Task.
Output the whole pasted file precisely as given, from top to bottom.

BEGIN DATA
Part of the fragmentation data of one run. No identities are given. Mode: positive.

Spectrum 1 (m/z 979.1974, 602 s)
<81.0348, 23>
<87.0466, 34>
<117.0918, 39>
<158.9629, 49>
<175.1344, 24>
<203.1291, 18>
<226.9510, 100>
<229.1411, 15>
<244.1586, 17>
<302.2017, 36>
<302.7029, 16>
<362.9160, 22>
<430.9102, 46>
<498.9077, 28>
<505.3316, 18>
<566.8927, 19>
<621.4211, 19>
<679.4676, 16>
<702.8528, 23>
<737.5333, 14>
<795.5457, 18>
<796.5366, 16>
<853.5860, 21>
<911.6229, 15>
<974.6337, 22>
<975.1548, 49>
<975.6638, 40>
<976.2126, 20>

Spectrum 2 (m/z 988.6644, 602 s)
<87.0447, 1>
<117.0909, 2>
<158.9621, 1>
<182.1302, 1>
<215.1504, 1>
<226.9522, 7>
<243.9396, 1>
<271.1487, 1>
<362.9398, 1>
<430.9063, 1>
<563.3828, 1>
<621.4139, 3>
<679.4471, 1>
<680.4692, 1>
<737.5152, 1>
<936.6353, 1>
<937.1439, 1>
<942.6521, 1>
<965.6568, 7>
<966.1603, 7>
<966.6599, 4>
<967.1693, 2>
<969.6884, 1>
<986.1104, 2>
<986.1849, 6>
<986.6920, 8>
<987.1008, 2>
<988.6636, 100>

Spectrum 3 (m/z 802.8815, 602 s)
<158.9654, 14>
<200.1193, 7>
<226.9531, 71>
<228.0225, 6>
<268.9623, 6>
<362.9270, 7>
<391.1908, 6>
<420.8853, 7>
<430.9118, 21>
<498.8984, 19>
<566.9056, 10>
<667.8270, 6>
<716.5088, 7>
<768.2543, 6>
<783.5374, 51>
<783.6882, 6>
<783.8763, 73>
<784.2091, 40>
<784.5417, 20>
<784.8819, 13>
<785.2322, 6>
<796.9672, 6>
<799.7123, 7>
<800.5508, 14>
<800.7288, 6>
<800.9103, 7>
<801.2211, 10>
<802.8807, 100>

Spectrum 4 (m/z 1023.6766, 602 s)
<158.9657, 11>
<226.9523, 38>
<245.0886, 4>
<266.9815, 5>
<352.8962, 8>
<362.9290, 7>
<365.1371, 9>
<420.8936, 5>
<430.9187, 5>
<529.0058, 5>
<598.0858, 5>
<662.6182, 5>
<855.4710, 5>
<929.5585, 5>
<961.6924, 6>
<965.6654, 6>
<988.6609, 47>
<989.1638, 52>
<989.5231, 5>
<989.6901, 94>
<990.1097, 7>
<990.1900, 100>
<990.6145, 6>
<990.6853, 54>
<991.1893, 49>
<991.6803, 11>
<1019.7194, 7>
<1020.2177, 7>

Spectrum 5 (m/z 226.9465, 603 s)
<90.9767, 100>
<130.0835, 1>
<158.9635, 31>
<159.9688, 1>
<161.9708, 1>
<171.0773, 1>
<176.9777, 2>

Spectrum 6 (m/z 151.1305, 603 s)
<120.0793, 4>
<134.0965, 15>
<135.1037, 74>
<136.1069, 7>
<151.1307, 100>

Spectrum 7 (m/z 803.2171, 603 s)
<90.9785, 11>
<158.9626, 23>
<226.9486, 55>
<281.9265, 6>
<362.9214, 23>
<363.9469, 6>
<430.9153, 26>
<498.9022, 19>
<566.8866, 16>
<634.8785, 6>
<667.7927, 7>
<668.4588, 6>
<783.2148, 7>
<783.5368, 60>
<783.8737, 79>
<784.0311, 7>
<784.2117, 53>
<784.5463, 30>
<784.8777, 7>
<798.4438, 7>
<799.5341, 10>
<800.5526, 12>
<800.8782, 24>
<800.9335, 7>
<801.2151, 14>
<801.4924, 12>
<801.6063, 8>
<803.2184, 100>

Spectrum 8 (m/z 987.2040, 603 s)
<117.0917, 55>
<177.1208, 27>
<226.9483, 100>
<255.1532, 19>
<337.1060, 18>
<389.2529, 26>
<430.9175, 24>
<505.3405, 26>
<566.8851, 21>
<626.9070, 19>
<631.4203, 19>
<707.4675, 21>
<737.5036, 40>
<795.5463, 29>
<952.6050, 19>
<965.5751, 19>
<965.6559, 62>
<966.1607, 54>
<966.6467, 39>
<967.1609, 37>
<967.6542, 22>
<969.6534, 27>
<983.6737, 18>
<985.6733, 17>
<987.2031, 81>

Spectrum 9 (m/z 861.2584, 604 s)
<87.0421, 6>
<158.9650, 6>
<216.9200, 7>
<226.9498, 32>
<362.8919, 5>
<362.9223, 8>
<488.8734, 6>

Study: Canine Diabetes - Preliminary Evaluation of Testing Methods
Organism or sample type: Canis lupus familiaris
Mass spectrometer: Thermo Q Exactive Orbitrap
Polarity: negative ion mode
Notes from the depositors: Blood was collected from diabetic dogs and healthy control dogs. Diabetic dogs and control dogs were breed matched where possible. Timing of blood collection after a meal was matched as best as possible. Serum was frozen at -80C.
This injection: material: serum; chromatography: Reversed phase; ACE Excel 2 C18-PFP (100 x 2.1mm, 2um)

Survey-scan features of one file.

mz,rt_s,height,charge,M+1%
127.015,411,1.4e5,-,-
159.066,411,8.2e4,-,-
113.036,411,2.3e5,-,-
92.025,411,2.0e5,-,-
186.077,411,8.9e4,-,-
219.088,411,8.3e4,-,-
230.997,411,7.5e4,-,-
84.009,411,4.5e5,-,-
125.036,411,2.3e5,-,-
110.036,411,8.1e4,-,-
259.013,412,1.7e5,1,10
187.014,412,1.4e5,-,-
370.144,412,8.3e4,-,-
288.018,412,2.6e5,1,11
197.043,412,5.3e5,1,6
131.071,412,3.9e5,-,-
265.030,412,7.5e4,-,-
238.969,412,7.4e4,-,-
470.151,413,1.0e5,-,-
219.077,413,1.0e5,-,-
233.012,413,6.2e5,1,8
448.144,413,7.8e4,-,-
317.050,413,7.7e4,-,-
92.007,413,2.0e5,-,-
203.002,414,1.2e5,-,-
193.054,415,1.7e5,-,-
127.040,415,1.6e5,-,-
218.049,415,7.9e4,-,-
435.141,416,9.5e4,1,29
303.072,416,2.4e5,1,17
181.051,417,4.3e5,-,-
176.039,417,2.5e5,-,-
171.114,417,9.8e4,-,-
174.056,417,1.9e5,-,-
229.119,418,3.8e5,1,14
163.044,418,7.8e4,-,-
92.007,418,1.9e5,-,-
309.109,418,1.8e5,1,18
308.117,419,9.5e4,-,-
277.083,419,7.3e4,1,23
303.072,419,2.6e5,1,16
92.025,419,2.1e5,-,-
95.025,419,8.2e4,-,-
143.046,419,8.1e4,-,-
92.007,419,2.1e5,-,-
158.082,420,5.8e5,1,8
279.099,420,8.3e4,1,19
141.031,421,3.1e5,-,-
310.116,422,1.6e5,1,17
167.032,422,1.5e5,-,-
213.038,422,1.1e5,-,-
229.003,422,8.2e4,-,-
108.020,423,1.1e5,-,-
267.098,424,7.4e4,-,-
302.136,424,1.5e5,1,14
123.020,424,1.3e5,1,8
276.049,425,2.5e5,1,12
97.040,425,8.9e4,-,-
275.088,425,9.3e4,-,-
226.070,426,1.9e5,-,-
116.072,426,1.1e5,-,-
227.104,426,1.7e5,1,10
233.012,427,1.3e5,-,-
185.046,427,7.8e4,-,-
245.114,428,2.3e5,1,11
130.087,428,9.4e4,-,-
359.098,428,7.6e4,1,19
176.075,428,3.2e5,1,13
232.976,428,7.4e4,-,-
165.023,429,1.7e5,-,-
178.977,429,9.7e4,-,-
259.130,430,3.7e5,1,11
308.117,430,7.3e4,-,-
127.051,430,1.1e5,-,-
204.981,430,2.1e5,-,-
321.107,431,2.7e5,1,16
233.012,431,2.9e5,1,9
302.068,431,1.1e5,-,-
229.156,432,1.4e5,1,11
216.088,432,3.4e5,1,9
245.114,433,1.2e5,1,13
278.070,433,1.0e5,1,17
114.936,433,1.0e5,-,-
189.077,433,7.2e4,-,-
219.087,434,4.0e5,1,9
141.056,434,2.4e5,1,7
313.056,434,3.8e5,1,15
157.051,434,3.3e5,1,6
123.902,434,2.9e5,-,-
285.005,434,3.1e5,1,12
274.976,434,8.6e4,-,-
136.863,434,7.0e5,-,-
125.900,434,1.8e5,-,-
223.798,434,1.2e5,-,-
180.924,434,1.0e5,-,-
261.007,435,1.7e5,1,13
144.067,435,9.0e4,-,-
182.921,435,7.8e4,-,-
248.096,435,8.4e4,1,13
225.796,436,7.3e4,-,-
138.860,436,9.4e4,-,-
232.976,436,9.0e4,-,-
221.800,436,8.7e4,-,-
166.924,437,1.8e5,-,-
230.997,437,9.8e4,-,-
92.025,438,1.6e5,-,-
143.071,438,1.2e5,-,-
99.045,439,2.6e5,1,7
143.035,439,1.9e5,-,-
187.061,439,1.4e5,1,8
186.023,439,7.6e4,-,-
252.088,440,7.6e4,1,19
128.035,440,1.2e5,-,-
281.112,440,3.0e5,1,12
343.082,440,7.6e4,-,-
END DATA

Part of the fragmentation data of one run. No identities are given. Mode: positive.

Spectrum 1 (m/z 979.1974, 602 s)
<81.0348, 23>
<87.0466, 34>
<117.0918, 39>
<158.9629, 49>
<175.1344, 24>
<203.1291, 18>
<226.9510, 100>
<229.1411, 15>
<244.1586, 17>
<302.2017, 36>
<302.7029, 16>
<362.9160, 22>
<430.9102, 46>
<498.9077, 28>
<505.3316, 18>
<566.8927, 19>
<621.4211, 19>
<679.4676, 16>
<702.8528, 23>
<737.5333, 14>
<795.5457, 18>
<796.5366, 16>
<853.5860, 21>
<911.6229, 15>
<974.6337, 22>
<975.1548, 49>
<975.6638, 40>
<976.2126, 20>

Spectrum 2 (m/z 988.6644, 602 s)
<87.0447, 1>
<117.0909, 2>
<158.9621, 1>
<182.1302, 1>
<215.1504, 1>
<226.9522, 7>
<243.9396, 1>
<271.1487, 1>
<362.9398, 1>
<430.9063, 1>
<563.3828, 1>
<621.4139, 3>
<679.4471, 1>
<680.4692, 1>
<737.5152, 1>
<936.6353, 1>
<937.1439, 1>
<942.6521, 1>
<965.6568, 7>
<966.1603, 7>
<966.6599, 4>
<967.1693, 2>
<969.6884, 1>
<986.1104, 2>
<986.1849, 6>
<986.6920, 8>
<987.1008, 2>
<988.6636, 100>

Spectrum 3 (m/z 802.8815, 602 s)
<158.9654, 14>
<200.1193, 7>
<226.9531, 71>
<228.0225, 6>
<268.9623, 6>
<362.9270, 7>
<391.1908, 6>
<420.8853, 7>
<430.9118, 21>
<498.8984, 19>
<566.9056, 10>
<667.8270, 6>
<716.5088, 7>
<768.2543, 6>
<783.5374, 51>
<783.6882, 6>
<783.8763, 73>
<784.2091, 40>
<784.5417, 20>
<784.8819, 13>
<785.2322, 6>
<796.9672, 6>
<799.7123, 7>
<800.5508, 14>
<800.7288, 6>
<800.9103, 7>
<801.2211, 10>
<802.8807, 100>

Spectrum 4 (m/z 1023.6766, 602 s)
<158.9657, 11>
<226.9523, 38>
<245.0886, 4>
<266.9815, 5>
<352.8962, 8>
<362.9290, 7>
<365.1371, 9>
<420.8936, 5>
<430.9187, 5>
<529.0058, 5>
<598.0858, 5>
<662.6182, 5>
<855.4710, 5>
<929.5585, 5>
<961.6924, 6>
<965.6654, 6>
<988.6609, 47>
<989.1638, 52>
<989.5231, 5>
<989.6901, 94>
<990.1097, 7>
<990.1900, 100>
<990.6145, 6>
<990.6853, 54>
<991.1893, 49>
<991.6803, 11>
<1019.7194, 7>
<1020.2177, 7>

Spectrum 5 (m/z 226.9465, 603 s)
<90.9767, 100>
<130.0835, 1>
<158.9635, 31>
<159.9688, 1>
<161.9708, 1>
<171.0773, 1>
<176.9777, 2>

Spectrum 6 (m/z 151.1305, 603 s)
<120.0793, 4>
<134.0965, 15>
<135.1037, 74>
<136.1069, 7>
<151.1307, 100>

Spectrum 7 (m/z 803.2171, 603 s)
<90.9785, 11>
<158.9626, 23>
<226.9486, 55>
<281.9265, 6>
<362.9214, 23>
<363.9469, 6>
<430.9153, 26>
<498.9022, 19>
<566.8866, 16>
<634.8785, 6>
<667.7927, 7>
<668.4588, 6>
<783.2148, 7>
<783.5368, 60>
<783.8737, 79>
<784.0311, 7>
<784.2117, 53>
<784.5463, 30>
<784.8777, 7>
<798.4438, 7>
<799.5341, 10>
<800.5526, 12>
<800.8782, 24>
<800.9335, 7>
<801.2151, 14>
<801.4924, 12>
<801.6063, 8>
<803.2184, 100>

Spectrum 8 (m/z 987.2040, 603 s)
<117.0917, 55>
<177.1208, 27>
<226.9483, 100>
<255.1532, 19>
<337.1060, 18>
<389.2529, 26>
<430.9175, 24>
<505.3405, 26>
<566.8851, 21>
<626.9070, 19>
<631.4203, 19>
<707.4675, 21>
<737.5036, 40>
<795.5463, 29>
<952.6050, 19>
<965.5751, 19>
<965.6559, 62>
<966.1607, 54>
<966.6467, 39>
<967.1609, 37>
<967.6542, 22>
<969.6534, 27>
<983.6737, 18>
<985.6733, 17>
<987.2031, 81>

Spectrum 9 (m/z 861.2584, 604 s)
<87.0421, 6>
<158.9650, 6>
<216.9200, 7>
<226.9498, 32>
<362.8919, 5>
<362.9223, 8>
<488.8734, 6>

Study: Canine Diabetes - Preliminary Evaluation of Testing Methods
Organism or sample type: Canis lupus familiaris
Mass spectrometer: Thermo Q Exactive Orbitrap
Polarity: negative ion mode
Notes from the depositors: Blood was collected from diabetic dogs and healthy control dogs. Diabetic dogs and control dogs were breed matched where possible. Timing of blood collection after a meal was matched as best as possible. Serum was frozen at -80C.
This injection: material: serum; chromatography: Reversed phase; ACE Excel 2 C18-PFP (100 x 2.1mm, 2um)

Survey-scan features of one file.

mz,rt_s,height,charge,M+1%
127.015,411,1.4e5,-,-
159.066,411,8.2e4,-,-
113.036,411,2.3e5,-,-
92.025,411,2.0e5,-,-
186.077,411,8.9e4,-,-
219.088,411,8.3e4,-,-
230.997,411,7.5e4,-,-
84.009,411,4.5e5,-,-
125.036,411,2.3e5,-,-
110.036,411,8.1e4,-,-
259.013,412,1.7e5,1,10
187.014,412,1.4e5,-,-
370.144,412,8.3e4,-,-
288.018,412,2.6e5,1,11
197.043,412,5.3e5,1,6
131.071,412,3.9e5,-,-
265.030,412,7.5e4,-,-
238.969,412,7.4e4,-,-
470.151,413,1.0e5,-,-
219.077,413,1.0e5,-,-
233.012,413,6.2e5,1,8
448.144,413,7.8e4,-,-
317.050,413,7.7e4,-,-
92.007,413,2.0e5,-,-
203.002,414,1.2e5,-,-
193.054,415,1.7e5,-,-
127.040,415,1.6e5,-,-
218.049,415,7.9e4,-,-
435.141,416,9.5e4,1,29
303.072,416,2.4e5,1,17
181.051,417,4.3e5,-,-
176.039,417,2.5e5,-,-
171.114,417,9.8e4,-,-
174.056,417,1.9e5,-,-
229.119,418,3.8e5,1,14
163.044,418,7.8e4,-,-
92.007,418,1.9e5,-,-
309.109,418,1.8e5,1,18
308.117,419,9.5e4,-,-
277.083,419,7.3e4,1,23
303.072,419,2.6e5,1,16
92.025,419,2.1e5,-,-
95.025,419,8.2e4,-,-
143.046,419,8.1e4,-,-
92.007,419,2.1e5,-,-
158.082,420,5.8e5,1,8
279.099,420,8.3e4,1,19
141.031,421,3.1e5,-,-
310.116,422,1.6e5,1,17
167.032,422,1.5e5,-,-
213.038,422,1.1e5,-,-
229.003,422,8.2e4,-,-
108.020,423,1.1e5,-,-
267.098,424,7.4e4,-,-
302.136,424,1.5e5,1,14
123.020,424,1.3e5,1,8
276.049,425,2.5e5,1,12
97.040,425,8.9e4,-,-
275.088,425,9.3e4,-,-
226.070,426,1.9e5,-,-
116.072,426,1.1e5,-,-
227.104,426,1.7e5,1,10
233.012,427,1.3e5,-,-
185.046,427,7.8e4,-,-
245.114,428,2.3e5,1,11
130.087,428,9.4e4,-,-
359.098,428,7.6e4,1,19
176.075,428,3.2e5,1,13
232.976,428,7.4e4,-,-
165.023,429,1.7e5,-,-
178.977,429,9.7e4,-,-
259.130,430,3.7e5,1,11
308.117,430,7.3e4,-,-
127.051,430,1.1e5,-,-
204.981,430,2.1e5,-,-
321.107,431,2.7e5,1,16
233.012,431,2.9e5,1,9
302.068,431,1.1e5,-,-
229.156,432,1.4e5,1,11
216.088,432,3.4e5,1,9
245.114,433,1.2e5,1,13
278.070,433,1.0e5,1,17
114.936,433,1.0e5,-,-
189.077,433,7.2e4,-,-
219.087,434,4.0e5,1,9
141.056,434,2.4e5,1,7
313.056,434,3.8e5,1,15
157.051,434,3.3e5,1,6
123.902,434,2.9e5,-,-
285.005,434,3.1e5,1,12
274.976,434,8.6e4,-,-
136.863,434,7.0e5,-,-
125.900,434,1.8e5,-,-
223.798,434,1.2e5,-,-
180.924,434,1.0e5,-,-
261.007,435,1.7e5,1,13
144.067,435,9.0e4,-,-
182.921,435,7.8e4,-,-
248.096,435,8.4e4,1,13
225.796,436,7.3e4,-,-
138.860,436,9.4e4,-,-
232.976,436,9.0e4,-,-
221.800,436,8.7e4,-,-
166.924,437,1.8e5,-,-
230.997,437,9.8e4,-,-
92.025,438,1.6e5,-,-
143.071,438,1.2e5,-,-
99.045,439,2.6e5,1,7
143.035,439,1.9e5,-,-
187.061,439,1.4e5,1,8
186.023,439,7.6e4,-,-
252.088,440,7.6e4,1,19
128.035,440,1.2e5,-,-
281.112,440,3.0e5,1,12
343.082,440,7.6e4,-,-